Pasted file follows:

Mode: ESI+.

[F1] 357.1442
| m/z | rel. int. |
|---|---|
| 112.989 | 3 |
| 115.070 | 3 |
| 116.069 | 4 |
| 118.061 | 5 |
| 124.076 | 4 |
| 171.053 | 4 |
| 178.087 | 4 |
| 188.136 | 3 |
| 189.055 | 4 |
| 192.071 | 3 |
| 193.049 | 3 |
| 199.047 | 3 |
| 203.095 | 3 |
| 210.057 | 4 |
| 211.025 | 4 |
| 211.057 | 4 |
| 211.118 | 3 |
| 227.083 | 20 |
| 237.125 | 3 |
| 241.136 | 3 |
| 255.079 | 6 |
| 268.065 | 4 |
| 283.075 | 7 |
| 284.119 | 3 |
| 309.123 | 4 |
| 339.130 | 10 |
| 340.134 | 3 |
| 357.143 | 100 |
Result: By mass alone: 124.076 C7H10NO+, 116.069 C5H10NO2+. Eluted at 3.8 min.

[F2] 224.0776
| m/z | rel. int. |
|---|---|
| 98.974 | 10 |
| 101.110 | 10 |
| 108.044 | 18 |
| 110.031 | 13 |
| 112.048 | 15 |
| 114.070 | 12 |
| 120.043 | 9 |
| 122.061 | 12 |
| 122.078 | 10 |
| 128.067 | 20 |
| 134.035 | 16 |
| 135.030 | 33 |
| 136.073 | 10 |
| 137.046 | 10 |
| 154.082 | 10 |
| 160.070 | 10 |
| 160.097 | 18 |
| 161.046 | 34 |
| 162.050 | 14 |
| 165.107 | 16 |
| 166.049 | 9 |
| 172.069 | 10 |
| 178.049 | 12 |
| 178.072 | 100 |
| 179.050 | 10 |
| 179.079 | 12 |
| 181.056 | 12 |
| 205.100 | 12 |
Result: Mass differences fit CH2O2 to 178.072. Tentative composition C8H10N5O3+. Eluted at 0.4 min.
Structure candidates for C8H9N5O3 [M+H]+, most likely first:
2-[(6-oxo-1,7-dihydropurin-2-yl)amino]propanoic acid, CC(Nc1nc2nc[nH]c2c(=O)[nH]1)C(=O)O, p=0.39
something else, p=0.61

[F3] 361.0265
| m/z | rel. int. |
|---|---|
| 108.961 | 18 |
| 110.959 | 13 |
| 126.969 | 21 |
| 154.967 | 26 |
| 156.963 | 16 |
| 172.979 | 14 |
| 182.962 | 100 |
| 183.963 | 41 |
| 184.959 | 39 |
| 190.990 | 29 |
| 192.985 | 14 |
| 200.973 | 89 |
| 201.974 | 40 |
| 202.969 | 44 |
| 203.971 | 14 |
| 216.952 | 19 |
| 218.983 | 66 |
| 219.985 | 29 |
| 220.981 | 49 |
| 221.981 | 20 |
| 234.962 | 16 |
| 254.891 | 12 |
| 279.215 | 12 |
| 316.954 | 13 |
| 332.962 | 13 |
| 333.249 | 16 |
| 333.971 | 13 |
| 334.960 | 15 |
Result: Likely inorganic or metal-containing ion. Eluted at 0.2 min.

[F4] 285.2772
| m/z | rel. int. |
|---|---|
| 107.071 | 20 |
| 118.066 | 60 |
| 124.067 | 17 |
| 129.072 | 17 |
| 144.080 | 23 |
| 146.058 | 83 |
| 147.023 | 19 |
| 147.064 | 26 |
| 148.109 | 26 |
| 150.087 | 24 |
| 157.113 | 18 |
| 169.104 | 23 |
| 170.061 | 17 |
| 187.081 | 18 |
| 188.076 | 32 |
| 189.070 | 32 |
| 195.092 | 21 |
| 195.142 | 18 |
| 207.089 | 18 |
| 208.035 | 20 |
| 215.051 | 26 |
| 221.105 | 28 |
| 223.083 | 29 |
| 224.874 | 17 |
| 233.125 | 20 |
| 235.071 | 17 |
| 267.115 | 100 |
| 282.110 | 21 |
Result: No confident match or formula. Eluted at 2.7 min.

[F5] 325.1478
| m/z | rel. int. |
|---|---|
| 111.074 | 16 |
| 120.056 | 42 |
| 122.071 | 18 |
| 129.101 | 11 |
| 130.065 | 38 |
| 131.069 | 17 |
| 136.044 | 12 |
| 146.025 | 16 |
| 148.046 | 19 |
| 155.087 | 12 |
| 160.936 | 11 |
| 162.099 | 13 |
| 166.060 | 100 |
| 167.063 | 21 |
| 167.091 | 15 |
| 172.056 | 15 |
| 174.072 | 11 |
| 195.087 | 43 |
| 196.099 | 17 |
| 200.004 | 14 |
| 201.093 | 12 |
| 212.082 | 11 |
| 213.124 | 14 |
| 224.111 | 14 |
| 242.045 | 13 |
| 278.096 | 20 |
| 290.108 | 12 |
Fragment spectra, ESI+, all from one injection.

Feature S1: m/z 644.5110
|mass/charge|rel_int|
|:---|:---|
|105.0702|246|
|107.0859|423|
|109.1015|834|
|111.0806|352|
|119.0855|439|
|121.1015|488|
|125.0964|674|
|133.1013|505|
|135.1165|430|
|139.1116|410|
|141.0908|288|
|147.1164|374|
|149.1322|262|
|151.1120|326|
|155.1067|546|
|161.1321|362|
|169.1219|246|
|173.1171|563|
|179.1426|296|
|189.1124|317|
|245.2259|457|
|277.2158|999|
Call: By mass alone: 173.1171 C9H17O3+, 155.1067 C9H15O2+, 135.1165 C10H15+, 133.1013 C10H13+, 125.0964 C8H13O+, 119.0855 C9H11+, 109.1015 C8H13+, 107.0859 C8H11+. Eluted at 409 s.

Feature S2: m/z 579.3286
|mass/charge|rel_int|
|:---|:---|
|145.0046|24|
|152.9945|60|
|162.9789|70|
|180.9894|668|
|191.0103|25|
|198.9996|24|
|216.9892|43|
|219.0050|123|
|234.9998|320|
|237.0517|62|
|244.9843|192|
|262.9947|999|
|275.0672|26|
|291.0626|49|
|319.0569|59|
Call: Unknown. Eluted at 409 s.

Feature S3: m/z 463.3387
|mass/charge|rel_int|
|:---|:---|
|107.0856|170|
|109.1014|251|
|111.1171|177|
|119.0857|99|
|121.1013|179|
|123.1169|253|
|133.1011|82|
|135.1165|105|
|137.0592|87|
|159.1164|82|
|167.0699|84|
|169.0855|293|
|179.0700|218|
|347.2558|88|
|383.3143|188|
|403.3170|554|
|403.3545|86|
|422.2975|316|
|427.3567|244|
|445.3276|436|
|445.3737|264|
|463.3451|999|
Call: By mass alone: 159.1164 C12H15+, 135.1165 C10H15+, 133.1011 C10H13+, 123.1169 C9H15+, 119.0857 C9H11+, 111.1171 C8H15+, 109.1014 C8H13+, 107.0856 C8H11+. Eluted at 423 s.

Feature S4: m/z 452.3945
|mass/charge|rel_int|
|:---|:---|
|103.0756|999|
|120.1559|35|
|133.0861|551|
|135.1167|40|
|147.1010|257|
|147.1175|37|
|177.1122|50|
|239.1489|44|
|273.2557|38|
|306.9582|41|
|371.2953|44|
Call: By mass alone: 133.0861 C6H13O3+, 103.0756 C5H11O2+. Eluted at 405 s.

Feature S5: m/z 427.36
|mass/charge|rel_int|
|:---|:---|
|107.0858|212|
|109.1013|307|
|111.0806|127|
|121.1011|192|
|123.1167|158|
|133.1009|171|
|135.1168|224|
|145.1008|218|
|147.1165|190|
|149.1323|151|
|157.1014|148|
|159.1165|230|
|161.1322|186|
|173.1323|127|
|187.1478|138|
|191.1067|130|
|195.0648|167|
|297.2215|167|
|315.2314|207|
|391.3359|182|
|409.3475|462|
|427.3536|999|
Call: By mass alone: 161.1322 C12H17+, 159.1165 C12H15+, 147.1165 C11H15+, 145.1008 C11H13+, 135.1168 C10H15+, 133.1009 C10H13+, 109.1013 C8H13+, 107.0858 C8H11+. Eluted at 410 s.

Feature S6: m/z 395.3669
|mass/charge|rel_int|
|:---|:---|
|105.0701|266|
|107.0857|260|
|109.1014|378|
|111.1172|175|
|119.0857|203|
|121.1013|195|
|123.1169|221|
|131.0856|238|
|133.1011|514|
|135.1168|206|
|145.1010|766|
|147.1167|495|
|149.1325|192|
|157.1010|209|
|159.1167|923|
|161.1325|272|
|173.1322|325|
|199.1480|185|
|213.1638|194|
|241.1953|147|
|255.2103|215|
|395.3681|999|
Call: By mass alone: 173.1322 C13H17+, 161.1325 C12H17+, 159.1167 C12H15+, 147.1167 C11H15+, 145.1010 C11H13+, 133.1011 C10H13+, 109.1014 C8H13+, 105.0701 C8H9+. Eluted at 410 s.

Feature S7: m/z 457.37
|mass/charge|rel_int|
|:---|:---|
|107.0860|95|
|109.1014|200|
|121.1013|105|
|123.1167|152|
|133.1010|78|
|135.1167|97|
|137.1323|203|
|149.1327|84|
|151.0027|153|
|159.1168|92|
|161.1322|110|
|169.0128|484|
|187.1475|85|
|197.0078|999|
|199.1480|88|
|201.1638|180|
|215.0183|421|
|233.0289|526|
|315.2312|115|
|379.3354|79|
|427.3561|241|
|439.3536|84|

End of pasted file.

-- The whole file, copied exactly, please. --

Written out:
Mode: ESI+.

[F1] 357.1442
| m/z | rel. int. |
|---|---|
| 112.989 | 3 |
| 115.070 | 3 |
| 116.069 | 4 |
| 118.061 | 5 |
| 124.076 | 4 |
| 171.053 | 4 |
| 178.087 | 4 |
| 188.136 | 3 |
| 189.055 | 4 |
| 192.071 | 3 |
| 193.049 | 3 |
| 199.047 | 3 |
| 203.095 | 3 |
| 210.057 | 4 |
| 211.025 | 4 |
| 211.057 | 4 |
| 211.118 | 3 |
| 227.083 | 20 |
| 237.125 | 3 |
| 241.136 | 3 |
| 255.079 | 6 |
| 268.065 | 4 |
| 283.075 | 7 |
| 284.119 | 3 |
| 309.123 | 4 |
| 339.130 | 10 |
| 340.134 | 3 |
| 357.143 | 100 |
Result: By mass alone: 124.076 C7H10NO+, 116.069 C5H10NO2+. Eluted at 3.8 min.

[F2] 224.0776
| m/z | rel. int. |
|---|---|
| 98.974 | 10 |
| 101.110 | 10 |
| 108.044 | 18 |
| 110.031 | 13 |
| 112.048 | 15 |
| 114.070 | 12 |
| 120.043 | 9 |
| 122.061 | 12 |
| 122.078 | 10 |
| 128.067 | 20 |
| 134.035 | 16 |
| 135.030 | 33 |
| 136.073 | 10 |
| 137.046 | 10 |
| 154.082 | 10 |
| 160.070 | 10 |
| 160.097 | 18 |
| 161.046 | 34 |
| 162.050 | 14 |
| 165.107 | 16 |
| 166.049 | 9 |
| 172.069 | 10 |
| 178.049 | 12 |
| 178.072 | 100 |
| 179.050 | 10 |
| 179.079 | 12 |
| 181.056 | 12 |
| 205.100 | 12 |
Result: Mass differences fit CH2O2 to 178.072. Tentative composition C8H10N5O3+. Eluted at 0.4 min.
Structure candidates for C8H9N5O3 [M+H]+, most likely first:
2-[(6-oxo-1,7-dihydropurin-2-yl)amino]propanoic acid, CC(Nc1nc2nc[nH]c2c(=O)[nH]1)C(=O)O, p=0.39
something else, p=0.61

[F3] 361.0265
| m/z | rel. int. |
|---|---|
| 108.961 | 18 |
| 110.959 | 13 |
| 126.969 | 21 |
| 154.967 | 26 |
| 156.963 | 16 |
| 172.979 | 14 |
| 182.962 | 100 |
| 183.963 | 41 |
| 184.959 | 39 |
| 190.990 | 29 |
| 192.985 | 14 |
| 200.973 | 89 |
| 201.974 | 40 |
| 202.969 | 44 |
| 203.971 | 14 |
| 216.952 | 19 |
| 218.983 | 66 |
| 219.985 | 29 |
| 220.981 | 49 |
| 221.981 | 20 |
| 234.962 | 16 |
| 254.891 | 12 |
| 279.215 | 12 |
| 316.954 | 13 |
| 332.962 | 13 |
| 333.249 | 16 |
| 333.971 | 13 |
| 334.960 | 15 |
Result: Likely inorganic or metal-containing ion. Eluted at 0.2 min.

[F4] 285.2772
| m/z | rel. int. |
|---|---|
| 107.071 | 20 |
| 118.066 | 60 |
| 124.067 | 17 |
| 129.072 | 17 |
| 144.080 | 23 |
| 146.058 | 83 |
| 147.023 | 19 |
| 147.064 | 26 |
| 148.109 | 26 |
| 150.087 | 24 |
| 157.113 | 18 |
| 169.104 | 23 |
| 170.061 | 17 |
| 187.081 | 18 |
| 188.076 | 32 |
| 189.070 | 32 |
| 195.092 | 21 |
| 195.142 | 18 |
| 207.089 | 18 |
| 208.035 | 20 |
| 215.051 | 26 |
| 221.105 | 28 |
| 223.083 | 29 |
| 224.874 | 17 |
| 233.125 | 20 |
| 235.071 | 17 |
| 267.115 | 100 |
| 282.110 | 21 |
Result: No confident match or formula. Eluted at 2.7 min.

[F5] 325.1478
| m/z | rel. int. |
|---|---|
| 111.074 | 16 |
| 120.056 | 42 |
| 122.071 | 18 |
| 129.101 | 11 |
| 130.065 | 38 |
| 131.069 | 17 |
| 136.044 | 12 |
| 146.025 | 16 |
| 148.046 | 19 |
| 155.087 | 12 |
| 160.936 | 11 |
| 162.099 | 13 |
| 166.060 | 100 |
| 167.063 | 21 |
| 167.091 | 15 |
| 172.056 | 15 |
| 174.072 | 11 |
| 195.087 | 43 |
| 196.099 | 17 |
| 200.004 | 14 |
| 201.093 | 12 |
| 212.082 | 11 |
| 213.124 | 14 |
| 224.111 | 14 |
| 242.045 | 13 |
| 278.096 | 20 |
| 290.108 | 12 |
Fragment spectra, ESI+, all from one injection.

Feature S1: m/z 644.5110
|mass/charge|rel_int|
|:---|:---|
|105.0702|246|
|107.0859|423|
|109.1015|834|
|111.0806|352|
|119.0855|439|
|121.1015|488|
|125.0964|674|
|133.1013|505|
|135.1165|430|
|139.1116|410|
|141.0908|288|
|147.1164|374|
|149.1322|262|
|151.1120|326|
|155.1067|546|
|161.1321|362|
|169.1219|246|
|173.1171|563|
|179.1426|296|
|189.1124|317|
|245.2259|457|
|277.2158|999|
Call: By mass alone: 173.1171 C9H17O3+, 155.1067 C9H15O2+, 135.1165 C10H15+, 133.1013 C10H13+, 125.0964 C8H13O+, 119.0855 C9H11+, 109.1015 C8H13+, 107.0859 C8H11+. Eluted at 409 s.

Feature S2: m/z 579.3286
|mass/charge|rel_int|
|:---|:---|
|145.0046|24|
|152.9945|60|
|162.9789|70|
|180.9894|668|
|191.0103|25|
|198.9996|24|
|216.9892|43|
|219.0050|123|
|234.9998|320|
|237.0517|62|
|244.9843|192|
|262.9947|999|
|275.0672|26|
|291.0626|49|
|319.0569|59|
Call: Unknown. Eluted at 409 s.

Feature S3: m/z 463.3387
|mass/charge|rel_int|
|:---|:---|
|107.0856|170|
|109.1014|251|
|111.1171|177|
|119.0857|99|
|121.1013|179|
|123.1169|253|
|133.1011|82|
|135.1165|105|
|137.0592|87|
|159.1164|82|
|167.0699|84|
|169.0855|293|
|179.0700|218|
|347.2558|88|
|383.3143|188|
|403.3170|554|
|403.3545|86|
|422.2975|316|
|427.3567|244|
|445.3276|436|
|445.3737|264|
|463.3451|999|
Call: By mass alone: 159.1164 C12H15+, 135.1165 C10H15+, 133.1011 C10H13+, 123.1169 C9H15+, 119.0857 C9H11+, 111.1171 C8H15+, 109.1014 C8H13+, 107.0856 C8H11+. Eluted at 423 s.

Feature S4: m/z 452.3945
|mass/charge|rel_int|
|:---|:---|
|103.0756|999|
|120.1559|35|
|133.0861|551|
|135.1167|40|
|147.1010|257|
|147.1175|37|
|177.1122|50|
|239.1489|44|
|273.2557|38|
|306.9582|41|
|371.2953|44|
Call: By mass alone: 133.0861 C6H13O3+, 103.0756 C5H11O2+. Eluted at 405 s.

Feature S5: m/z 427.36
|mass/charge|rel_int|
|:---|:---|
|107.0858|212|
|109.1013|307|
|111.0806|127|
|121.1011|192|
|123.1167|158|
|133.1009|171|
|135.1168|224|
|145.1008|218|
|147.1165|190|
|149.1323|151|
|157.1014|148|
|159.1165|230|
|161.1322|186|
|173.1323|127|
|187.1478|138|
|191.1067|130|
|195.0648|167|
|297.2215|167|
|315.2314|207|
|391.3359|182|
|409.3475|462|
|427.3536|999|
Call: By mass alone: 161.1322 C12H17+, 159.1165 C12H15+, 147.1165 C11H15+, 145.1008 C11H13+, 135.1168 C10H15+, 133.1009 C10H13+, 109.1013 C8H13+, 107.0858 C8H11+. Eluted at 410 s.

Feature S6: m/z 395.3669
|mass/charge|rel_int|
|:---|:---|
|105.0701|266|
|107.0857|260|
|109.1014|378|
|111.1172|175|
|119.0857|203|
|121.1013|195|
|123.1169|221|
|131.0856|238|
|133.1011|514|
|135.1168|206|
|145.1010|766|
|147.1167|495|
|149.1325|192|
|157.1010|209|
|159.1167|923|
|161.1325|272|
|173.1322|325|
|199.1480|185|
|213.1638|194|
|241.1953|147|
|255.2103|215|
|395.3681|999|
Call: By mass alone: 173.1322 C13H17+, 161.1325 C12H17+, 159.1167 C12H15+, 147.1167 C11H15+, 145.1010 C11H13+, 133.1011 C10H13+, 109.1014 C8H13+, 105.0701 C8H9+. Eluted at 410 s.

Feature S7: m/z 457.37
|mass/charge|rel_int|
|:---|:---|
|107.0860|95|
|109.1014|200|
|121.1013|105|
|123.1167|152|
|133.1010|78|
|135.1167|97|
|137.1323|203|
|149.1327|84|
|151.0027|153|
|159.1168|92|
|161.1322|110|
|169.0128|484|
|187.1475|85|
|197.0078|999|
|199.1480|88|
|201.1638|180|
|215.0183|421|
|233.0289|526|
|315.2312|115|
|379.3354|79|
|427.3561|241|
|439.3536|84|